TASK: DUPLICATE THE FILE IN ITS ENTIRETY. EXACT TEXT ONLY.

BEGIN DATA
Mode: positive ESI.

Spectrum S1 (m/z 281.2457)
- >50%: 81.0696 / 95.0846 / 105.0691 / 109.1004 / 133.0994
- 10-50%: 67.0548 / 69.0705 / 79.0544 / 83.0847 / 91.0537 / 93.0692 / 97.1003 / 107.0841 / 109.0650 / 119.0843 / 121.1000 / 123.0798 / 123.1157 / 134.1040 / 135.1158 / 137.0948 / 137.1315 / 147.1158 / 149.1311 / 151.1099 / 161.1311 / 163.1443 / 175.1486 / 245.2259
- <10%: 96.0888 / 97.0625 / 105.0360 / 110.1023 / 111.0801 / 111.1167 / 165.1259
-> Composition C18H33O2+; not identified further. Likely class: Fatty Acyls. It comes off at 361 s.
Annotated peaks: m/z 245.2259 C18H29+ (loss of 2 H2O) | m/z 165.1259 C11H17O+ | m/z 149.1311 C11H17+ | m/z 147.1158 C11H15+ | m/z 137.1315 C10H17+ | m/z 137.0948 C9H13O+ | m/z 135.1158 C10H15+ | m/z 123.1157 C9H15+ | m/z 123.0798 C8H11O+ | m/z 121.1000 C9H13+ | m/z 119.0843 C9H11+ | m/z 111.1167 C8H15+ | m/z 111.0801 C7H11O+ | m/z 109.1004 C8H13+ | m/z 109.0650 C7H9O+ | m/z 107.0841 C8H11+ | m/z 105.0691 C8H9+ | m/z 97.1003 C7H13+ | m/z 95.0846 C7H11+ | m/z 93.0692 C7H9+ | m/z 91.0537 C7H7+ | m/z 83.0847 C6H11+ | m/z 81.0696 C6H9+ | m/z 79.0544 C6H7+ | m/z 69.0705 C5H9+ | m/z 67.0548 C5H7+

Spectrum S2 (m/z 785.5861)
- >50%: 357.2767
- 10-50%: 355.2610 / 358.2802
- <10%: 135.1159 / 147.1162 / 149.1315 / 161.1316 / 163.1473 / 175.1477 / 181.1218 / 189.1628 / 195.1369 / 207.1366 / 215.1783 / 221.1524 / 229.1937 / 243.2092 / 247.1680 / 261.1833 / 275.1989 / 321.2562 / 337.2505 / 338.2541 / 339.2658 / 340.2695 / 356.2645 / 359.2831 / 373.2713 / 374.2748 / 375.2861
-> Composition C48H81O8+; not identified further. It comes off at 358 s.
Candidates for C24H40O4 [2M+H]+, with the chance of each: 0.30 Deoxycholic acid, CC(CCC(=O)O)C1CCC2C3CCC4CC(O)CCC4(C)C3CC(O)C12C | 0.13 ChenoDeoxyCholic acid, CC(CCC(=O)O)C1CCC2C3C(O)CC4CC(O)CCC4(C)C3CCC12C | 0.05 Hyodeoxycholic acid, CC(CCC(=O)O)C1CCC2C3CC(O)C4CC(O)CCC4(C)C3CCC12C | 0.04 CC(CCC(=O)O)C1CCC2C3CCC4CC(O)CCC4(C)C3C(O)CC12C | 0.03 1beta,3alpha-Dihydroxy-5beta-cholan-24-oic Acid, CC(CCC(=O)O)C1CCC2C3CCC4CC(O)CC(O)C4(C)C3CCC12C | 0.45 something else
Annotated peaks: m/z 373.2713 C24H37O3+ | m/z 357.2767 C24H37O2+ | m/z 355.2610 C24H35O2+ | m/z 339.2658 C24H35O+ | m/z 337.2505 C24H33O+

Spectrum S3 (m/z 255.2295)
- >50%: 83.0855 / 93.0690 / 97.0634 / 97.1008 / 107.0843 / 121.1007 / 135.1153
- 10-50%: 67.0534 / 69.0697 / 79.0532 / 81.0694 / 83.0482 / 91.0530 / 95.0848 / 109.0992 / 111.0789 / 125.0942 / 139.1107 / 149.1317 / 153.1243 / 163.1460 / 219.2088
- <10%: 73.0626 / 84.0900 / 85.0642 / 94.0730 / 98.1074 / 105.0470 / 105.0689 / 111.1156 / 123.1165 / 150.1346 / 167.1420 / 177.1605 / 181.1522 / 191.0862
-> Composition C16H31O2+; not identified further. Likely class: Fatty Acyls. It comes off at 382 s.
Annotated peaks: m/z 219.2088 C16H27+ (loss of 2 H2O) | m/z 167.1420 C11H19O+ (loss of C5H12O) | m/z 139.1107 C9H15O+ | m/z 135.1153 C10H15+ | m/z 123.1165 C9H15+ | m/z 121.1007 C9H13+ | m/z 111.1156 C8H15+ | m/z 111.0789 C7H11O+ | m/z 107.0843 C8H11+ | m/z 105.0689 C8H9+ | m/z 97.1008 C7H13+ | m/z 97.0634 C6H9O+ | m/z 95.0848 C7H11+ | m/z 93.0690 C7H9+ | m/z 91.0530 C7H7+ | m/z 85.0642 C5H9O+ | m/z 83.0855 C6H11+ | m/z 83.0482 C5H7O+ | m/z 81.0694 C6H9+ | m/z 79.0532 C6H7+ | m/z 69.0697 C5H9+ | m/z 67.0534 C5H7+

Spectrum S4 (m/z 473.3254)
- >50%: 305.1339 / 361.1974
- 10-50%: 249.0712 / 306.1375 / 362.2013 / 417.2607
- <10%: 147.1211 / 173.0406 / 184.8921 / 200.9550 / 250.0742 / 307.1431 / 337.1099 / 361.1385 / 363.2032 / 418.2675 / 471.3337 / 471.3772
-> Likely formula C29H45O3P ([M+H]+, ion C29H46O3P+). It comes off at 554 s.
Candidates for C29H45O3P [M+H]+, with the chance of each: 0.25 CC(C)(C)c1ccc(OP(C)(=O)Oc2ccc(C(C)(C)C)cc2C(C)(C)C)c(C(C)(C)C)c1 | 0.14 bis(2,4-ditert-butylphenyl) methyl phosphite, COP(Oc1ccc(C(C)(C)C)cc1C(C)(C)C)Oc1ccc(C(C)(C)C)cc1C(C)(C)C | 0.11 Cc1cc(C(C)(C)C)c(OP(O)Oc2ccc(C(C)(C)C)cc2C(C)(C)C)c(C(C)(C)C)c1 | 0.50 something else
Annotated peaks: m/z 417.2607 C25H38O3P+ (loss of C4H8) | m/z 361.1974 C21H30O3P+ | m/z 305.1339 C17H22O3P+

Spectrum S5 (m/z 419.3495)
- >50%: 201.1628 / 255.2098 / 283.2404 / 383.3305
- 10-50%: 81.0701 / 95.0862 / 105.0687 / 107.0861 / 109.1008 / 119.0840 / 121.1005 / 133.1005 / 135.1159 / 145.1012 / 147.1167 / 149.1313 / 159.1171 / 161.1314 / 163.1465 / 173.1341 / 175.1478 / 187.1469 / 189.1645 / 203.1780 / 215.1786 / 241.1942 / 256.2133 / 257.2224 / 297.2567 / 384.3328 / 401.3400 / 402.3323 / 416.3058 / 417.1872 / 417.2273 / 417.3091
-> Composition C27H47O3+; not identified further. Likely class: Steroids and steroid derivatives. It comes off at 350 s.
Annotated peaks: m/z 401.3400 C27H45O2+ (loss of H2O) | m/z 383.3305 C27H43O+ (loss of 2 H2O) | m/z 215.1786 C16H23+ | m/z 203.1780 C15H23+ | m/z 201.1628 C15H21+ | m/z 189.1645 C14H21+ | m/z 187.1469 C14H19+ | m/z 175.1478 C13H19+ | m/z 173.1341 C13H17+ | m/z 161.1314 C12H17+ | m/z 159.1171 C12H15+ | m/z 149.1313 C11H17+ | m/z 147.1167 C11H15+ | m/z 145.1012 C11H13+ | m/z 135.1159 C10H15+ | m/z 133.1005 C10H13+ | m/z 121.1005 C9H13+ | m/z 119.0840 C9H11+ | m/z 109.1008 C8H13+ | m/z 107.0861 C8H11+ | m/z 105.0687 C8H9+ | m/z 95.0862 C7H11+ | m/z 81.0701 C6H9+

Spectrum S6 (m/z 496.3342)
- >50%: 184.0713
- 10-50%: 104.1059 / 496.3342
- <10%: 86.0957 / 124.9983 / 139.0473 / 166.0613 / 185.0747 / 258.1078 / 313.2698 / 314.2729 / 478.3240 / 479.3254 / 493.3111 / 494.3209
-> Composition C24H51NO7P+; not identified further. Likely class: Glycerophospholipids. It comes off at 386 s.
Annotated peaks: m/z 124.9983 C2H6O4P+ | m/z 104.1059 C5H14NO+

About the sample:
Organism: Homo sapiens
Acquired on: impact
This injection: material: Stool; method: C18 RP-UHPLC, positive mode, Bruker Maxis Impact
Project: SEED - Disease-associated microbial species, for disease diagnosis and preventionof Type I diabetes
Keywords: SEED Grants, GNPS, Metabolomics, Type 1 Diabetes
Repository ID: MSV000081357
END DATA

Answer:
Mode: positive ESI.

Spectrum S1 (m/z 281.2457)
- >50%: 81.0696 / 95.0846 / 105.0691 / 109.1004 / 133.0994
- 10-50%: 67.0548 / 69.0705 / 79.0544 / 83.0847 / 91.0537 / 93.0692 / 97.1003 / 107.0841 / 109.0650 / 119.0843 / 121.1000 / 123.0798 / 123.1157 / 134.1040 / 135.1158 / 137.0948 / 137.1315 / 147.1158 / 149.1311 / 151.1099 / 161.1311 / 163.1443 / 175.1486 / 245.2259
- <10%: 96.0888 / 97.0625 / 105.0360 / 110.1023 / 111.0801 / 111.1167 / 165.1259
-> Composition C18H33O2+; not identified further. Likely class: Fatty Acyls. It comes off at 361 s.
Annotated peaks: m/z 245.2259 C18H29+ (loss of 2 H2O) | m/z 165.1259 C11H17O+ | m/z 149.1311 C11H17+ | m/z 147.1158 C11H15+ | m/z 137.1315 C10H17+ | m/z 137.0948 C9H13O+ | m/z 135.1158 C10H15+ | m/z 123.1157 C9H15+ | m/z 123.0798 C8H11O+ | m/z 121.1000 C9H13+ | m/z 119.0843 C9H11+ | m/z 111.1167 C8H15+ | m/z 111.0801 C7H11O+ | m/z 109.1004 C8H13+ | m/z 109.0650 C7H9O+ | m/z 107.0841 C8H11+ | m/z 105.0691 C8H9+ | m/z 97.1003 C7H13+ | m/z 95.0846 C7H11+ | m/z 93.0692 C7H9+ | m/z 91.0537 C7H7+ | m/z 83.0847 C6H11+ | m/z 81.0696 C6H9+ | m/z 79.0544 C6H7+ | m/z 69.0705 C5H9+ | m/z 67.0548 C5H7+

Spectrum S2 (m/z 785.5861)
- >50%: 357.2767
- 10-50%: 355.2610 / 358.2802
- <10%: 135.1159 / 147.1162 / 149.1315 / 161.1316 / 163.1473 / 175.1477 / 181.1218 / 189.1628 / 195.1369 / 207.1366 / 215.1783 / 221.1524 / 229.1937 / 243.2092 / 247.1680 / 261.1833 / 275.1989 / 321.2562 / 337.2505 / 338.2541 / 339.2658 / 340.2695 / 356.2645 / 359.2831 / 373.2713 / 374.2748 / 375.2861
-> Composition C48H81O8+; not identified further. It comes off at 358 s.
Candidates for C24H40O4 [2M+H]+, with the chance of each: 0.30 Deoxycholic acid, CC(CCC(=O)O)C1CCC2C3CCC4CC(O)CCC4(C)C3CC(O)C12C | 0.13 ChenoDeoxyCholic acid, CC(CCC(=O)O)C1CCC2C3C(O)CC4CC(O)CCC4(C)C3CCC12C | 0.05 Hyodeoxycholic acid, CC(CCC(=O)O)C1CCC2C3CC(O)C4CC(O)CCC4(C)C3CCC12C | 0.04 CC(CCC(=O)O)C1CCC2C3CCC4CC(O)CCC4(C)C3C(O)CC12C | 0.03 1beta,3alpha-Dihydroxy-5beta-cholan-24-oic Acid, CC(CCC(=O)O)C1CCC2C3CCC4CC(O)CC(O)C4(C)C3CCC12C | 0.45 something else
Annotated peaks: m/z 373.2713 C24H37O3+ | m/z 357.2767 C24H37O2+ | m/z 355.2610 C24H35O2+ | m/z 339.2658 C24H35O+ | m/z 337.2505 C24H33O+

Spectrum S3 (m/z 255.2295)
- >50%: 83.0855 / 93.0690 / 97.0634 / 97.1008 / 107.0843 / 121.1007 / 135.1153
- 10-50%: 67.0534 / 69.0697 / 79.0532 / 81.0694 / 83.0482 / 91.0530 / 95.0848 / 109.0992 / 111.0789 / 125.0942 / 139.1107 / 149.1317 / 153.1243 / 163.1460 / 219.2088
- <10%: 73.0626 / 84.0900 / 85.0642 / 94.0730 / 98.1074 / 105.0470 / 105.0689 / 111.1156 / 123.1165 / 150.1346 / 167.1420 / 177.1605 / 181.1522 / 191.0862
-> Composition C16H31O2+; not identified further. Likely class: Fatty Acyls. It comes off at 382 s.
Annotated peaks: m/z 219.2088 C16H27+ (loss of 2 H2O) | m/z 167.1420 C11H19O+ (loss of C5H12O) | m/z 139.1107 C9H15O+ | m/z 135.1153 C10H15+ | m/z 123.1165 C9H15+ | m/z 121.1007 C9H13+ | m/z 111.1156 C8H15+ | m/z 111.0789 C7H11O+ | m/z 107.0843 C8H11+ | m/z 105.0689 C8H9+ | m/z 97.1008 C7H13+ | m/z 97.0634 C6H9O+ | m/z 95.0848 C7H11+ | m/z 93.0690 C7H9+ | m/z 91.0530 C7H7+ | m/z 85.0642 C5H9O+ | m/z 83.0855 C6H11+ | m/z 83.0482 C5H7O+ | m/z 81.0694 C6H9+ | m/z 79.0532 C6H7+ | m/z 69.0697 C5H9+ | m/z 67.0534 C5H7+

Spectrum S4 (m/z 473.3254)
- >50%: 305.1339 / 361.1974
- 10-50%: 249.0712 / 306.1375 / 362.2013 / 417.2607
- <10%: 147.1211 / 173.0406 / 184.8921 / 200.9550 / 250.0742 / 307.1431 / 337.1099 / 361.1385 / 363.2032 / 418.2675 / 471.3337 / 471.3772
-> Likely formula C29H45O3P ([M+H]+, ion C29H46O3P+). It comes off at 554 s.
Candidates for C29H45O3P [M+H]+, with the chance of each: 0.25 CC(C)(C)c1ccc(OP(C)(=O)Oc2ccc(C(C)(C)C)cc2C(C)(C)C)c(C(C)(C)C)c1 | 0.14 bis(2,4-ditert-butylphenyl) methyl phosphite, COP(Oc1ccc(C(C)(C)C)cc1C(C)(C)C)Oc1ccc(C(C)(C)C)cc1C(C)(C)C | 0.11 Cc1cc(C(C)(C)C)c(OP(O)Oc2ccc(C(C)(C)C)cc2C(C)(C)C)c(C(C)(C)C)c1 | 0.50 something else
Annotated peaks: m/z 417.2607 C25H38O3P+ (loss of C4H8) | m/z 361.1974 C21H30O3P+ | m/z 305.1339 C17H22O3P+

Spectrum S5 (m/z 419.3495)
- >50%: 201.1628 / 255.2098 / 283.2404 / 383.3305
- 10-50%: 81.0701 / 95.0862 / 105.0687 / 107.0861 / 109.1008 / 119.0840 / 121.1005 / 133.1005 / 135.1159 / 145.1012 / 147.1167 / 149.1313 / 159.1171 / 161.1314 / 163.1465 / 173.1341 / 175.1478 / 187.1469 / 189.1645 / 203.1780 / 215.1786 / 241.1942 / 256.2133 / 257.2224 / 297.2567 / 384.3328 / 401.3400 / 402.3323 / 416.3058 / 417.1872 / 417.2273 / 417.3091
-> Composition C27H47O3+; not identified further. Likely class: Steroids and steroid derivatives. It comes off at 350 s.
Annotated peaks: m/z 401.3400 C27H45O2+ (loss of H2O) | m/z 383.3305 C27H43O+ (loss of 2 H2O) | m/z 215.1786 C16H23+ | m/z 203.1780 C15H23+ | m/z 201.1628 C15H21+ | m/z 189.1645 C14H21+ | m/z 187.1469 C14H19+ | m/z 175.1478 C13H19+ | m/z 173.1341 C13H17+ | m/z 161.1314 C12H17+ | m/z 159.1171 C12H15+ | m/z 149.1313 C11H17+ | m/z 147.1167 C11H15+ | m/z 145.1012 C11H13+ | m/z 135.1159 C10H15+ | m/z 133.1005 C10H13+ | m/z 121.1005 C9H13+ | m/z 119.0840 C9H11+ | m/z 109.1008 C8H13+ | m/z 107.0861 C8H11+ | m/z 105.0687 C8H9+ | m/z 95.0862 C7H11+ | m/z 81.0701 C6H9+

Spectrum S6 (m/z 496.3342)
- >50%: 184.0713
- 10-50%: 104.1059 / 496.3342
- <10%: 86.0957 / 124.9983 / 139.0473 / 166.0613 / 185.0747 / 258.1078 / 313.2698 / 314.2729 / 478.3240 / 479.3254 / 493.3111 / 494.3209
-> Composition C24H51NO7P+; not identified further. Likely class: Glycerophospholipids. It comes off at 386 s.
Annotated peaks: m/z 124.9983 C2H6O4P+ | m/z 104.1059 C5H14NO+

About the sample:
Organism: Homo sapiens
Acquired on: impact
This injection: material: Stool; method: C18 RP-UHPLC, positive mode, Bruker Maxis Impact
Project: SEED - Disease-associated microbial species, for disease diagnosis and preventionof Type I diabetes
Keywords: SEED Grants, GNPS, Metabolomics, Type 1 Diabetes
Repository ID: MSV000081357